Three area legislators — all former educators — joined other House Democrats Thursday to blast Republican lawmakers who Tuesday condemned public school teachers who plan to rally at the State Capitol next month.
“We hear a lot of talk at the state Capitol about local control,” Rep. Curtis McDaniel said, “but when it comes time to actually let our communities and school districts make choices for themselves, suddenly some members of the majority party condemn them.”
The Smithville Democrat, a former public school administrator, said, “I know the importance of local control, and I’m proud of the members of my caucus for standing with our public school teachers and students” when they assemble here March 31.
Several school districts have canceled classes for that day to allow employees to attend the rally. Organizers say no public funds will be spent in connection with the event.
The Poteau School Board on Monday voted 4-1 to approve a motion in support of the rally, but put off a decision on who might participate and whether to cancel classes until next month's meeting.
The cancellations drew the criticism of Republican state Reps. Jason Murphey of Guthrie and Mike Turner of Oklahoma City, who say public districts shouldn't use public resources to lobby the state for more funding.
Superintendents i8n the districts that canceled classes said instruction time will be made up and that teachers will not be on contract time March 31.
“It is time for some members of the Legislature stop talking out of both sides of their mouth and let our local school board members — who are elected by voters residing in their local communities — to decide what is best for them,” McDaniel said.
“It is a sad day indeed when our fellow legislators denounce efforts by educators to practice the very democracy that is provided for in the First Amendment to the Constitution of the United States — ‘the right of the people peaceably to assemble,'” said Rep. Ed Cannaday.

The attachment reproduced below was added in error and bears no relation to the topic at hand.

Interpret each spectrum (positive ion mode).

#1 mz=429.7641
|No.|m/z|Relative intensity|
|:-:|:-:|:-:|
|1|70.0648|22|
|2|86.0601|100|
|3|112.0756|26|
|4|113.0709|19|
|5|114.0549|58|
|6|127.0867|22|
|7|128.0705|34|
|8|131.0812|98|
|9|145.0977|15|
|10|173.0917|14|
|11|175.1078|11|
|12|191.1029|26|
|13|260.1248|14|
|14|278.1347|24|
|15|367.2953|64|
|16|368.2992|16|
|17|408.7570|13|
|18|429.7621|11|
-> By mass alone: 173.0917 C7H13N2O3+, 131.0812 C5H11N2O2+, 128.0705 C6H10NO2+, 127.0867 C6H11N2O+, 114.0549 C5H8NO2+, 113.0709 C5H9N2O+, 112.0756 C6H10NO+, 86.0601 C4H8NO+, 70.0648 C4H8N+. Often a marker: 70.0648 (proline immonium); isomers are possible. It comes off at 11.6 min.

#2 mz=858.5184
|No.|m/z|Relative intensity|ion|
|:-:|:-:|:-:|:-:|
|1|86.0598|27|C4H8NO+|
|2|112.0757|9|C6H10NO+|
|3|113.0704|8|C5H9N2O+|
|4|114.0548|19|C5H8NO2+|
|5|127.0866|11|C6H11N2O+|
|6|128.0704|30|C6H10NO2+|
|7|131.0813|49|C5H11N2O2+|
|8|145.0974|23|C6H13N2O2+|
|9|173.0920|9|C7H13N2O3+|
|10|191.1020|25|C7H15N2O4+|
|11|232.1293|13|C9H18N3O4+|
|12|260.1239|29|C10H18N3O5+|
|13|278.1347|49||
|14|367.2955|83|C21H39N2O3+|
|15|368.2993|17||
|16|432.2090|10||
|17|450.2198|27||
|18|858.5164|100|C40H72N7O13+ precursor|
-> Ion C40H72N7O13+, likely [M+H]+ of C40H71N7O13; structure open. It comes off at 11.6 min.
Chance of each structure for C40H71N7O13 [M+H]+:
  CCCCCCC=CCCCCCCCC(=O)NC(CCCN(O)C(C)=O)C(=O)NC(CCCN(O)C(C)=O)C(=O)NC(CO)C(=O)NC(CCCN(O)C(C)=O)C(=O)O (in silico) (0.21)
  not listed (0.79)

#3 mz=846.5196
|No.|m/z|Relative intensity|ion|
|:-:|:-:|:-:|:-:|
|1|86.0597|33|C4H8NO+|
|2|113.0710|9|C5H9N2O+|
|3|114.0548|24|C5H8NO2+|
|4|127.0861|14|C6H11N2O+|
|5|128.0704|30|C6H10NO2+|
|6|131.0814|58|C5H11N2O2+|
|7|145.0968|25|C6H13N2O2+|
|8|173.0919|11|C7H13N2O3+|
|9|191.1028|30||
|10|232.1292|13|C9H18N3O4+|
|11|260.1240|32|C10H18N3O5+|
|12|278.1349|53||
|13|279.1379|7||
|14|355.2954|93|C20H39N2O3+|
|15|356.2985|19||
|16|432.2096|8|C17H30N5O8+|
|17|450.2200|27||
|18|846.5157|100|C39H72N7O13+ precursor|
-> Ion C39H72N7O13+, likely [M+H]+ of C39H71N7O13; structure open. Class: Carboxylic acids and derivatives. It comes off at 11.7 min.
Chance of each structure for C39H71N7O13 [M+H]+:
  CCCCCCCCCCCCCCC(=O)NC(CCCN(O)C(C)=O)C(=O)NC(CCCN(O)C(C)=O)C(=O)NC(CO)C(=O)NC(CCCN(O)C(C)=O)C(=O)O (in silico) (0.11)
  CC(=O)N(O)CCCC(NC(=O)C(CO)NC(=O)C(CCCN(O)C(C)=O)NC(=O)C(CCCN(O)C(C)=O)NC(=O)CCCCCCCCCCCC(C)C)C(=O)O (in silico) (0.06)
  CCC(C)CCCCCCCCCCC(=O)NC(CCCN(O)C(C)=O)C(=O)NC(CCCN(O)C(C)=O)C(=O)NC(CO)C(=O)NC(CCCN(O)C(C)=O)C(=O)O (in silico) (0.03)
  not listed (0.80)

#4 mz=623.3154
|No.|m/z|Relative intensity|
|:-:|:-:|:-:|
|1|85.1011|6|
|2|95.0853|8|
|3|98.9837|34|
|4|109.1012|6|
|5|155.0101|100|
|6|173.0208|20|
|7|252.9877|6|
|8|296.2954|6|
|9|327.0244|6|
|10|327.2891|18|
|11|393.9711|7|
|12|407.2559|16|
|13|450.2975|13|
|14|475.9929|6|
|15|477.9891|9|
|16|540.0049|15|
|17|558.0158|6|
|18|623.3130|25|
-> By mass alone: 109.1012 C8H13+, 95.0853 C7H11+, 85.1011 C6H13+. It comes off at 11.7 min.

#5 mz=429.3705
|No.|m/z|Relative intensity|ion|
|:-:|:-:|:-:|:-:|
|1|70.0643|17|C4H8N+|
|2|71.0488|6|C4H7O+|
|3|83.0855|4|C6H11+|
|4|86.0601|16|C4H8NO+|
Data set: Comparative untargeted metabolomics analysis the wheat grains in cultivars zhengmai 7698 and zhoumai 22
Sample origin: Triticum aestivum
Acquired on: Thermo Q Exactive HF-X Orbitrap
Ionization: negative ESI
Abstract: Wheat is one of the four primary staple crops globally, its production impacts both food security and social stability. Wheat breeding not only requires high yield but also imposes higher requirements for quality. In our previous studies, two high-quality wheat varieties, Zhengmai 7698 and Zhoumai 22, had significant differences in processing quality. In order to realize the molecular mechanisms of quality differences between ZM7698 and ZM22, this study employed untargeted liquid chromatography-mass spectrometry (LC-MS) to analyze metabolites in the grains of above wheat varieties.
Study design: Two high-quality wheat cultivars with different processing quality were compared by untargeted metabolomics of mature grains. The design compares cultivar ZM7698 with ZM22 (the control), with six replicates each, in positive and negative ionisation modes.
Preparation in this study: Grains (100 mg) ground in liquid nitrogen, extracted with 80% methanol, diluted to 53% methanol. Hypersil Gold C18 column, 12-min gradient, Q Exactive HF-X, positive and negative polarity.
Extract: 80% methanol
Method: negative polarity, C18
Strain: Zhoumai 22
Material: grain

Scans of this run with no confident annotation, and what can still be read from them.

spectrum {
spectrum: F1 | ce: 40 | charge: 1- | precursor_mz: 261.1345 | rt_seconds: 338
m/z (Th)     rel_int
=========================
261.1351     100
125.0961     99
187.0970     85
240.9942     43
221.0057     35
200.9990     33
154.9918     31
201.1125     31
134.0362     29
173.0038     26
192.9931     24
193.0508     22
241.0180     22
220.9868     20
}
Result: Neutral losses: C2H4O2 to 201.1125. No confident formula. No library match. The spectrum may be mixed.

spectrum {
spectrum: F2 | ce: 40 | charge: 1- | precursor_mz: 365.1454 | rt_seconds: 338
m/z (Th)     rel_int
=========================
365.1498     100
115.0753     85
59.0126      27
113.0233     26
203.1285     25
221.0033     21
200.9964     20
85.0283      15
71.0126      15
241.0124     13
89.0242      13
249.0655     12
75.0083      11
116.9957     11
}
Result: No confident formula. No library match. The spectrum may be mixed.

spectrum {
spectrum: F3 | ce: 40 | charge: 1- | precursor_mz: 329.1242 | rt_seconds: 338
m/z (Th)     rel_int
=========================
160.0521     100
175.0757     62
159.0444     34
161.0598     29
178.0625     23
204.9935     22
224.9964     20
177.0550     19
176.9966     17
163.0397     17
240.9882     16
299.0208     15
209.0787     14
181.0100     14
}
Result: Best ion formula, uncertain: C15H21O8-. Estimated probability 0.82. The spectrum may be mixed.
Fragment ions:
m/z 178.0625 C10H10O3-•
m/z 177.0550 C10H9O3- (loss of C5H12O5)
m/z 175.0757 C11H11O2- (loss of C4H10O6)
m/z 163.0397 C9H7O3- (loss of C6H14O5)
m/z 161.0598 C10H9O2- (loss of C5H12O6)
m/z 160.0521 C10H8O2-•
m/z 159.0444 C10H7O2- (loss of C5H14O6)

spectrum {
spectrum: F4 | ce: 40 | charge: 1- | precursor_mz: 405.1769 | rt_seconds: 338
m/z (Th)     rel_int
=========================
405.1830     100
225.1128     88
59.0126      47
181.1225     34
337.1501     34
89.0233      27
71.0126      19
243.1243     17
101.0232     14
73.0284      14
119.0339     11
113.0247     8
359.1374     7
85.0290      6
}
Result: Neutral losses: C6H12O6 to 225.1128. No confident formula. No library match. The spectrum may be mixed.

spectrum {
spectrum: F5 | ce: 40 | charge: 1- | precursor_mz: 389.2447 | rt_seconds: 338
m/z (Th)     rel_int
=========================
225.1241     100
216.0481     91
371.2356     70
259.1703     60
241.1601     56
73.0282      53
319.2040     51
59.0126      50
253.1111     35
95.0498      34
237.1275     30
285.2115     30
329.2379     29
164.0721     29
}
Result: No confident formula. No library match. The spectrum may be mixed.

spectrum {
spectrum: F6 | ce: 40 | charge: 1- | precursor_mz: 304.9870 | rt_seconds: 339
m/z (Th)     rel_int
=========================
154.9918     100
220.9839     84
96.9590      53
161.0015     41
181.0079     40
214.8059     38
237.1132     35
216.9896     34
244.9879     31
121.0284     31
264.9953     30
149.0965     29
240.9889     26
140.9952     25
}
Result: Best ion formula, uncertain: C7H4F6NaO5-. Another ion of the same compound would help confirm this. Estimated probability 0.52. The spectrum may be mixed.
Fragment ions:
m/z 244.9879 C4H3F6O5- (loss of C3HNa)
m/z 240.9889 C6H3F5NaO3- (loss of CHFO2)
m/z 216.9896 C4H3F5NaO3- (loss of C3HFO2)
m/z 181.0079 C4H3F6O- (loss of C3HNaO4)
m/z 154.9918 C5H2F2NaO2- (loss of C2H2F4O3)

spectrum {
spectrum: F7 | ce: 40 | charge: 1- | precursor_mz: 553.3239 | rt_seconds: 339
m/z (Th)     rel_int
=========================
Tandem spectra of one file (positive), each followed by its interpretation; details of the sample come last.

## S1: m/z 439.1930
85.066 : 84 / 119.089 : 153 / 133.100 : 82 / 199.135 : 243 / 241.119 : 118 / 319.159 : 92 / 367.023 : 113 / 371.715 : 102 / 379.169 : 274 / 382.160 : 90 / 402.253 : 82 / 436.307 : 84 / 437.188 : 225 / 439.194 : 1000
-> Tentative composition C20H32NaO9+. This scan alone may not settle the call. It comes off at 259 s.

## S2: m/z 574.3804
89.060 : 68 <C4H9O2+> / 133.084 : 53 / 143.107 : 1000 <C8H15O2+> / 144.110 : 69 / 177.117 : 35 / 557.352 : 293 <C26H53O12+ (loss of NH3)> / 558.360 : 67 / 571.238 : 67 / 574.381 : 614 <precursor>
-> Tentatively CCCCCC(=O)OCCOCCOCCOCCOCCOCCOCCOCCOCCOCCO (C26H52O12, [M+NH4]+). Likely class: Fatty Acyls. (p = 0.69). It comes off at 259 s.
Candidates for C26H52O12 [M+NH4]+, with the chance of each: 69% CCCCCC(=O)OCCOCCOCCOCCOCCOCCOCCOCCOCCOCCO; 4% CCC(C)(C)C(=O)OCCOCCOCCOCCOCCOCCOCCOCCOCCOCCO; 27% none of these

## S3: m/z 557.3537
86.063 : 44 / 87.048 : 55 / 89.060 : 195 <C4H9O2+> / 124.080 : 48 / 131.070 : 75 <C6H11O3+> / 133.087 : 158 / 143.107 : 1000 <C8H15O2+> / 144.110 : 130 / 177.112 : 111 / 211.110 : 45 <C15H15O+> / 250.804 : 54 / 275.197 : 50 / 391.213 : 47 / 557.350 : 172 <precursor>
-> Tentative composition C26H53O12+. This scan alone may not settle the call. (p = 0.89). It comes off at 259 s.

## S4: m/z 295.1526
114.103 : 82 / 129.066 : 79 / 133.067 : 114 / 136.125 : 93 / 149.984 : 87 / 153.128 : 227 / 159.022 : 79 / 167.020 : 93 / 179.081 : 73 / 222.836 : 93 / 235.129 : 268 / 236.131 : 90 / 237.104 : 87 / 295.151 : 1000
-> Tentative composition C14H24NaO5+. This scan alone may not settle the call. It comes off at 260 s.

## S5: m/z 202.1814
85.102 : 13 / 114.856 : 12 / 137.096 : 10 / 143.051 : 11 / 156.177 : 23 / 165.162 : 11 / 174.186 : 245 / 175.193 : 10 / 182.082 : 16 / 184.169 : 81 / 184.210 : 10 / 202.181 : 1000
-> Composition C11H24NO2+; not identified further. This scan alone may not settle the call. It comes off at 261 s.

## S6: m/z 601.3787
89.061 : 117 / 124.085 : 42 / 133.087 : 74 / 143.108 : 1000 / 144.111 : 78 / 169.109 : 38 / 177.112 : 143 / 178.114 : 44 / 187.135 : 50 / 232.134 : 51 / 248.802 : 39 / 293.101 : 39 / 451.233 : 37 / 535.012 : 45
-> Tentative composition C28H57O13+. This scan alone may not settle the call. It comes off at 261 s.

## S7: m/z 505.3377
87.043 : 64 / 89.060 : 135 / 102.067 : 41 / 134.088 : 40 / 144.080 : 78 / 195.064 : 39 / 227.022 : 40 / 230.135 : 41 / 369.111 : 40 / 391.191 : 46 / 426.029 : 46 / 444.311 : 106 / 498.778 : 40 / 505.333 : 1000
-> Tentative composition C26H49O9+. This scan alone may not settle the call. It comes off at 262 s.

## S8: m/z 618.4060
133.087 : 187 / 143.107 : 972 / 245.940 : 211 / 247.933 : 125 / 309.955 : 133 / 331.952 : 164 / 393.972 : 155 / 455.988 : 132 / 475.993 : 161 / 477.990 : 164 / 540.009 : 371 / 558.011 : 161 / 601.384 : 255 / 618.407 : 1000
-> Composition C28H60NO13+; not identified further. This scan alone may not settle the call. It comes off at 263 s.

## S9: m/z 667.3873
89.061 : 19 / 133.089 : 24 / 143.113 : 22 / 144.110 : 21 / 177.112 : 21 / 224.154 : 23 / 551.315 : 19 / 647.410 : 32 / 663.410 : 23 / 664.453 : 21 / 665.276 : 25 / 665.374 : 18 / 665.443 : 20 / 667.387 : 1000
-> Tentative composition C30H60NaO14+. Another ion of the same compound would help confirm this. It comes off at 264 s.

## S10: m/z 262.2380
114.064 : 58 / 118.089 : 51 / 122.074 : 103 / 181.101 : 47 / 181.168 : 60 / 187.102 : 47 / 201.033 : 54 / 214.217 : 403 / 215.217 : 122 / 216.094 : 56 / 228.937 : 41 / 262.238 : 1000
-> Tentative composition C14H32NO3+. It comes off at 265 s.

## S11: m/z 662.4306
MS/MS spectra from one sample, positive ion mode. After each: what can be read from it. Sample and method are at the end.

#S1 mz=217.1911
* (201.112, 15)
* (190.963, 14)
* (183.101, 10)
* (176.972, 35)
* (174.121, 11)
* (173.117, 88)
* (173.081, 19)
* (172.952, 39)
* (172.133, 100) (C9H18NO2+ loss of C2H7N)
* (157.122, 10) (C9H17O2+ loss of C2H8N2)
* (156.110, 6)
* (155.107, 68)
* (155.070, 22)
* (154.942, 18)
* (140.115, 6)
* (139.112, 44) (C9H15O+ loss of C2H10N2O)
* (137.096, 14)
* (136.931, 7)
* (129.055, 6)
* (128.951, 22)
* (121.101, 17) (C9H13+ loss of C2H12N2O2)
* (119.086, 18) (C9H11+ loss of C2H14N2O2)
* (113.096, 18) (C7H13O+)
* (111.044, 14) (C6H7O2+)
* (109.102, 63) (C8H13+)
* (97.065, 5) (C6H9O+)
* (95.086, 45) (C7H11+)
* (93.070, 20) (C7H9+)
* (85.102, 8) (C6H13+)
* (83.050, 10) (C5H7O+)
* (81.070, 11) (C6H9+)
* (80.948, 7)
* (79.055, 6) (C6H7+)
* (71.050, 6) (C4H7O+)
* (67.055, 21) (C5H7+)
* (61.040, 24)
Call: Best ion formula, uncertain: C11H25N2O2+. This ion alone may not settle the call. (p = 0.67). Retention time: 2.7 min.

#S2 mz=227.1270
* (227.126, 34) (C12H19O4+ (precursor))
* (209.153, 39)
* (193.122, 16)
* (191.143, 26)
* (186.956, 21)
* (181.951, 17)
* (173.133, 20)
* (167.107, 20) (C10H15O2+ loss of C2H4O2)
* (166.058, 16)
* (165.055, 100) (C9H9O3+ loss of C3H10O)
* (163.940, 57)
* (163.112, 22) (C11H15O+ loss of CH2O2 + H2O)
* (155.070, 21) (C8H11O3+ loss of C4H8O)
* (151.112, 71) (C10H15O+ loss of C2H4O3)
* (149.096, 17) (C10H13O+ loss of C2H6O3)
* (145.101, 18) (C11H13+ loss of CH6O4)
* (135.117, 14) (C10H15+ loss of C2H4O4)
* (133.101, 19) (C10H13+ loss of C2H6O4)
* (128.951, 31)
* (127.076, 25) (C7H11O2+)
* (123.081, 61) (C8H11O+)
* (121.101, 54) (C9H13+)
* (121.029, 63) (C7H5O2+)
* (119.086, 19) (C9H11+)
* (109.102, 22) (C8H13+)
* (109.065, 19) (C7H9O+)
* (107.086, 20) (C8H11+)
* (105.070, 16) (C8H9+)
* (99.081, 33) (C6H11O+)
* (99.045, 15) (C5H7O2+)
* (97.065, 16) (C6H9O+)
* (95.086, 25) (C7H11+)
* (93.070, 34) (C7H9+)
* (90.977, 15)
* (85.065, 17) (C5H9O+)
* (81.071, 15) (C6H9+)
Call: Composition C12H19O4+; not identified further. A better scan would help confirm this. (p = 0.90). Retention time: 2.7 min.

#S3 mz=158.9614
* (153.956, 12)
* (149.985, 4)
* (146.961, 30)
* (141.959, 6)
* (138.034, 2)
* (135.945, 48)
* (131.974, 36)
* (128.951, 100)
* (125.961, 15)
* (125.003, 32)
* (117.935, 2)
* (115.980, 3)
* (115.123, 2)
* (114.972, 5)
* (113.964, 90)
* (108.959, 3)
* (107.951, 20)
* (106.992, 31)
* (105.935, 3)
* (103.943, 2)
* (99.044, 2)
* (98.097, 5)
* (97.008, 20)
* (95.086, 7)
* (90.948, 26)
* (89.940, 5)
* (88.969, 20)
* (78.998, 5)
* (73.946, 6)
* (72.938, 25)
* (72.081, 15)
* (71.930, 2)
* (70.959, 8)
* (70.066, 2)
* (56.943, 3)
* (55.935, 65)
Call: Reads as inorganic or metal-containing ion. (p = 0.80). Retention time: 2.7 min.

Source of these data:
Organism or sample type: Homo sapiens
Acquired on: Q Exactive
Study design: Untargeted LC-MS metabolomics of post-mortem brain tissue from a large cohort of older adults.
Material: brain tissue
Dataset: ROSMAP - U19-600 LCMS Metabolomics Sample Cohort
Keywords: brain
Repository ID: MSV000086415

As one of the teachers who rallied at the Capitol in 1990 in support of House Bill 1017, the comprehensive education reform measure, “It was refreshing to see at that time that legislators were receptive to the overwhelming demonstration of participatory democracy,” the Porum Democrat said.
“Today, though, we find a different climate, where legislators of the majority party condemn the upcoming March 31 educators’ rally concerning public education issues,” Cannaday said.
Oklahoma “became a better place for educating our children” as a result of the 1990 rally, “so let’s try it again,” Cannaday said, “with faith that communication is nothing to fear in a democracy.”
“When home-schooled students and their parents came to the Capitol to discuss important issues with their elected officials, Rep. Turner and Rep. Murphy were strangely quiet,” said Rep. Jerry McPeak, D-Warner.
Those students, too, “took the day off from regular educational instruction — and their teachers did, too,” McPeak, a former school teacher, said. “I believe every teacher, parent, student, and Oklahoman has a right to gather at their State Capitol to pressure their public officials to do the job they were elected to do.”
Testing required by the state of Oklahoma — not national standards, but testing mandated by the State Department of Education — “consumes far more days than the one day that will be utilized by parents, teachers, and students to stress to Oklahoma legislators the importance of public education,” McPeak said.
McDaniel and Cannaday represent district that includes portions of LeFlore County.